‘Nurse Donna McBroom has been located!!  Our webmaster, Keith, was deeply moved by your story—he tries to remain objective, but sometimes it’s hard—and he decided to do a google search of Nurse McBrooms in and around the Phoenix area. . . . [Keith did locate her, explained the situation, sent her the story, and got her contact information.] Here is her contact information if you would like to reach out to her.  I’m sure she would be delighted to hear from you.’

Thereafter, I exchanged emails with Mrs. McBroom.  I explained the reason for reaching out to her: ‘for many years I have wanted to say thank you to you for the incredible gift you gave our family years ago. I tried to locate you unsuccessfully, but now I have the opportunity to do so.’ I asked her for permission to call her.

She wrote back to say she would be open to a call but seemed a bit uncomfortable at my outpouring of gratitude.  ‘Your thank you is that you stayed married and have a wonderful family.  I am blessed that you wrote the story and possible have helped others. Thank you!” she replied.  Nonetheless, she agreed to receive a call from me.

I made several unsuccessful attempts to reach her in the week or two that followed. She had some telephone difficulty, and I got several repeated busy signal responses or no answers. In this way, the Universe conspired so that our call finally took place on the perfect night – the night before Thanksgiving. [It was also the first night of Chanukah, a celebration of miracles, — and a confluence that only occurs once in every 7,000 years.]

I started the call by telling her that Thanksgiving was a perfect time to make this call, because I felt so grateful for her loving, courageous, and extraordinary service to me, my wife, and our family years earlier.  She is clearly a very modest person and said at first, ‘All credit should go to God for whatever words I gave you that helped you keep your marriage together after the death of your daughter.’ I told her I understood that it had been over 30 years since we had met on the fateful day of Julie’s death, and I did not expect that she would necessarily remember us or the conversation.  She said, ‘I certainly remember you, your wife, and your daughter.’  I told her that I thought it took extraordinary courage, wisdom, and skill to answer my poorly formed question so forthrightly and so helpfully. I told her that with her help (and the support of many others) my Donna and I had stayed together and had two other wonderful children now fully grown – Molly and Michael.

Then I asked her about her life and her family. She said that she had left the emergency room after several years and eventually became a school nurse, was married, had children and grandchildren, and now was head nurse for the school district in a nearby county.

I told her that it gave me great pleasure and satisfaction finally to be able to let her know what had happened with us and how much of a difference her words and caring at a critical moment had made in our lives. I explained that one of my favorite films is the classic Christmas movie, ‘It’s a Wonderful Life,’ with another Donna – Donna Reed and James Stewart. And I explained that one reason the film so moves me is that it shows how one person’s essential kindness and caring can make such an immensely positive difference in the lives of so many other people. Then I explained, that’s one thing I wanted to accomplish with this call – to be sort of like the flawed angel, Clarence, in that movie and enable her to know what a remarkable difference she had made for me, my wife, our family, and those we have tried to serve.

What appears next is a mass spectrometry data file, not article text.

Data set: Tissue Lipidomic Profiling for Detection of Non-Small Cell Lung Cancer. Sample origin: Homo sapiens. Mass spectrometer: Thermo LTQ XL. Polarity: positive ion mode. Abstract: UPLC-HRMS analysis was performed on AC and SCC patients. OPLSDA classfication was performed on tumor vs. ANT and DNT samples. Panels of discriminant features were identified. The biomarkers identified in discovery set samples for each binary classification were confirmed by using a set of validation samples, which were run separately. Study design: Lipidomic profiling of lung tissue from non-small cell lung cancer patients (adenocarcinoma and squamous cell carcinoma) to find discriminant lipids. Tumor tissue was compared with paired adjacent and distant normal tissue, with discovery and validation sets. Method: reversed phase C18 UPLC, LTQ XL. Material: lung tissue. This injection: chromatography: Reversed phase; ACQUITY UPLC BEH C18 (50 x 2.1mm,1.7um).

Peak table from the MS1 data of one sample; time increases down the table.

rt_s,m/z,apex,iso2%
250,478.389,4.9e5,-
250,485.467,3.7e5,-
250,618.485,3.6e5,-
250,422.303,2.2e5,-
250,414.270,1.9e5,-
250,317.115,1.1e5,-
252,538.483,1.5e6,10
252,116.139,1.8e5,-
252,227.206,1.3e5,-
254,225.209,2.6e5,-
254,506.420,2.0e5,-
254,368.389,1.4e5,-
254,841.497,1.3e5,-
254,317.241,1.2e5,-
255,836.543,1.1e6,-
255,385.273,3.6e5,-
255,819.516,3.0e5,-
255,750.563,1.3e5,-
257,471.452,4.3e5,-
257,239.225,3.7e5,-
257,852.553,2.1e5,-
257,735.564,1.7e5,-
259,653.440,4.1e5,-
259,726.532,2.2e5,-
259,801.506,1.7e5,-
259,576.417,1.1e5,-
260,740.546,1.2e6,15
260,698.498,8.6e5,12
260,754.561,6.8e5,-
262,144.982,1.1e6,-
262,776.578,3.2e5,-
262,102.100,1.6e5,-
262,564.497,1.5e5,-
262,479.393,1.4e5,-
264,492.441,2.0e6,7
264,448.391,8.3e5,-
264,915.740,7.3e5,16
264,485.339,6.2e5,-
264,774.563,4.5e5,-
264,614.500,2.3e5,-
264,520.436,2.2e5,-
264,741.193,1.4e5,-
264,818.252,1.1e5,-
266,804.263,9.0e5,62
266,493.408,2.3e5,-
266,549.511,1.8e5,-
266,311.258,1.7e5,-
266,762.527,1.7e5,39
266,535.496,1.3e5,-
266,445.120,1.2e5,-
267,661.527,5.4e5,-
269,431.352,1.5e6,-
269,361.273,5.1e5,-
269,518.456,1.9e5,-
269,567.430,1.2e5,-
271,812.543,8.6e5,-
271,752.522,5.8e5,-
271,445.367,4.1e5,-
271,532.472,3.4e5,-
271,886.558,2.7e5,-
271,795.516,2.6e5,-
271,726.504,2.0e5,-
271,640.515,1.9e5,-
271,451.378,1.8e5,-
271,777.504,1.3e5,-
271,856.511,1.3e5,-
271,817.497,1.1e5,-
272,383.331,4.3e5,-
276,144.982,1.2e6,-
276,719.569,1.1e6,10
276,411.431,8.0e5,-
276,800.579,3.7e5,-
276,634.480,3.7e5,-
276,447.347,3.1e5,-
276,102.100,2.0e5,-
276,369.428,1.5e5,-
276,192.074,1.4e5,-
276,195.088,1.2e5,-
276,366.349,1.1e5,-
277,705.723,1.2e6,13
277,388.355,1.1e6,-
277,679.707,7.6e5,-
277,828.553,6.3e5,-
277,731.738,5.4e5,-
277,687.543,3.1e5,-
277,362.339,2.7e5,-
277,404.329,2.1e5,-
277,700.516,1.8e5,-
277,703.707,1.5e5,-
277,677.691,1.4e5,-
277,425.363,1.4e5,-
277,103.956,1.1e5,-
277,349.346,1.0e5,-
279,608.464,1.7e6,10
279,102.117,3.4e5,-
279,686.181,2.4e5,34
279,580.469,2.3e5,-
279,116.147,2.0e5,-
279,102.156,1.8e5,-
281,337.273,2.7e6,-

Image of Donna Reed and James Stewart in It's a Beautiful Life (1946)Image of Angel Clarence in 1946 movie: It's A Wonderful Life

She said she was, of course, familiar with the movie, and that yes, it was nice to know that things had turned out so well for us. She acknowledged that we are not often given the opportunity to see what impact our work has on others.

I closed by thanking her once again, for her original kindness and for taking the time to permit me to express my thanks this way.  She seemed touched and pleased, and we exchanged blessings and good wishes for the upcoming holidays and the New Year.

The call enabled me to close the circle and enabled me to feel even more thankful on this past Thanksgiving – not only to her, but also to you, Casey Gauntt, and you, Keith Bennett, for making this moment possible.


Six months following the publishing of this story there is a follow up epilog that you might enjoy:
Why I Believe in Angels and Miracles —Casey’s Epilogue

One response to “Why I Believe in Angels”

  1. […] Schwartz, the author of the amazing story Why I Believe In Angels and Miracles, shared with me this Ted Talk by his friend Joshua Wisch of Honolulu. Joshua’s story, […]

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Author Bios

Write Me Something Beautiful Authors - Casey and Jimmy Gauntt

Casey Gauntt

is an attorney and senior executive of a major San Diego real estate company. He lives in Solana Beach, California, with his wife, Hilary. Casey grew up in Itasca, Illinois, graduated Lake Park High School in 1968, and received B.S., JD and MBA degrees from the University of Southern California.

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Jimmy Gauntt

was born and raised in Solana Beach and graduated from Torrey Pines High School in 2002.   A prestigious Trustee Scholar at the University of Southern California, he majored in English and Spanish. He authored six plays, five screenplays, and a multitude of poems and short stories. Beginning in 2010, the USC English Department annually bestows the Jimmy Gauntt Memorial Award—aka “The Jimmy”—to the top graduates in English.  Jimmy passed over to the other side in 2008 at age 24.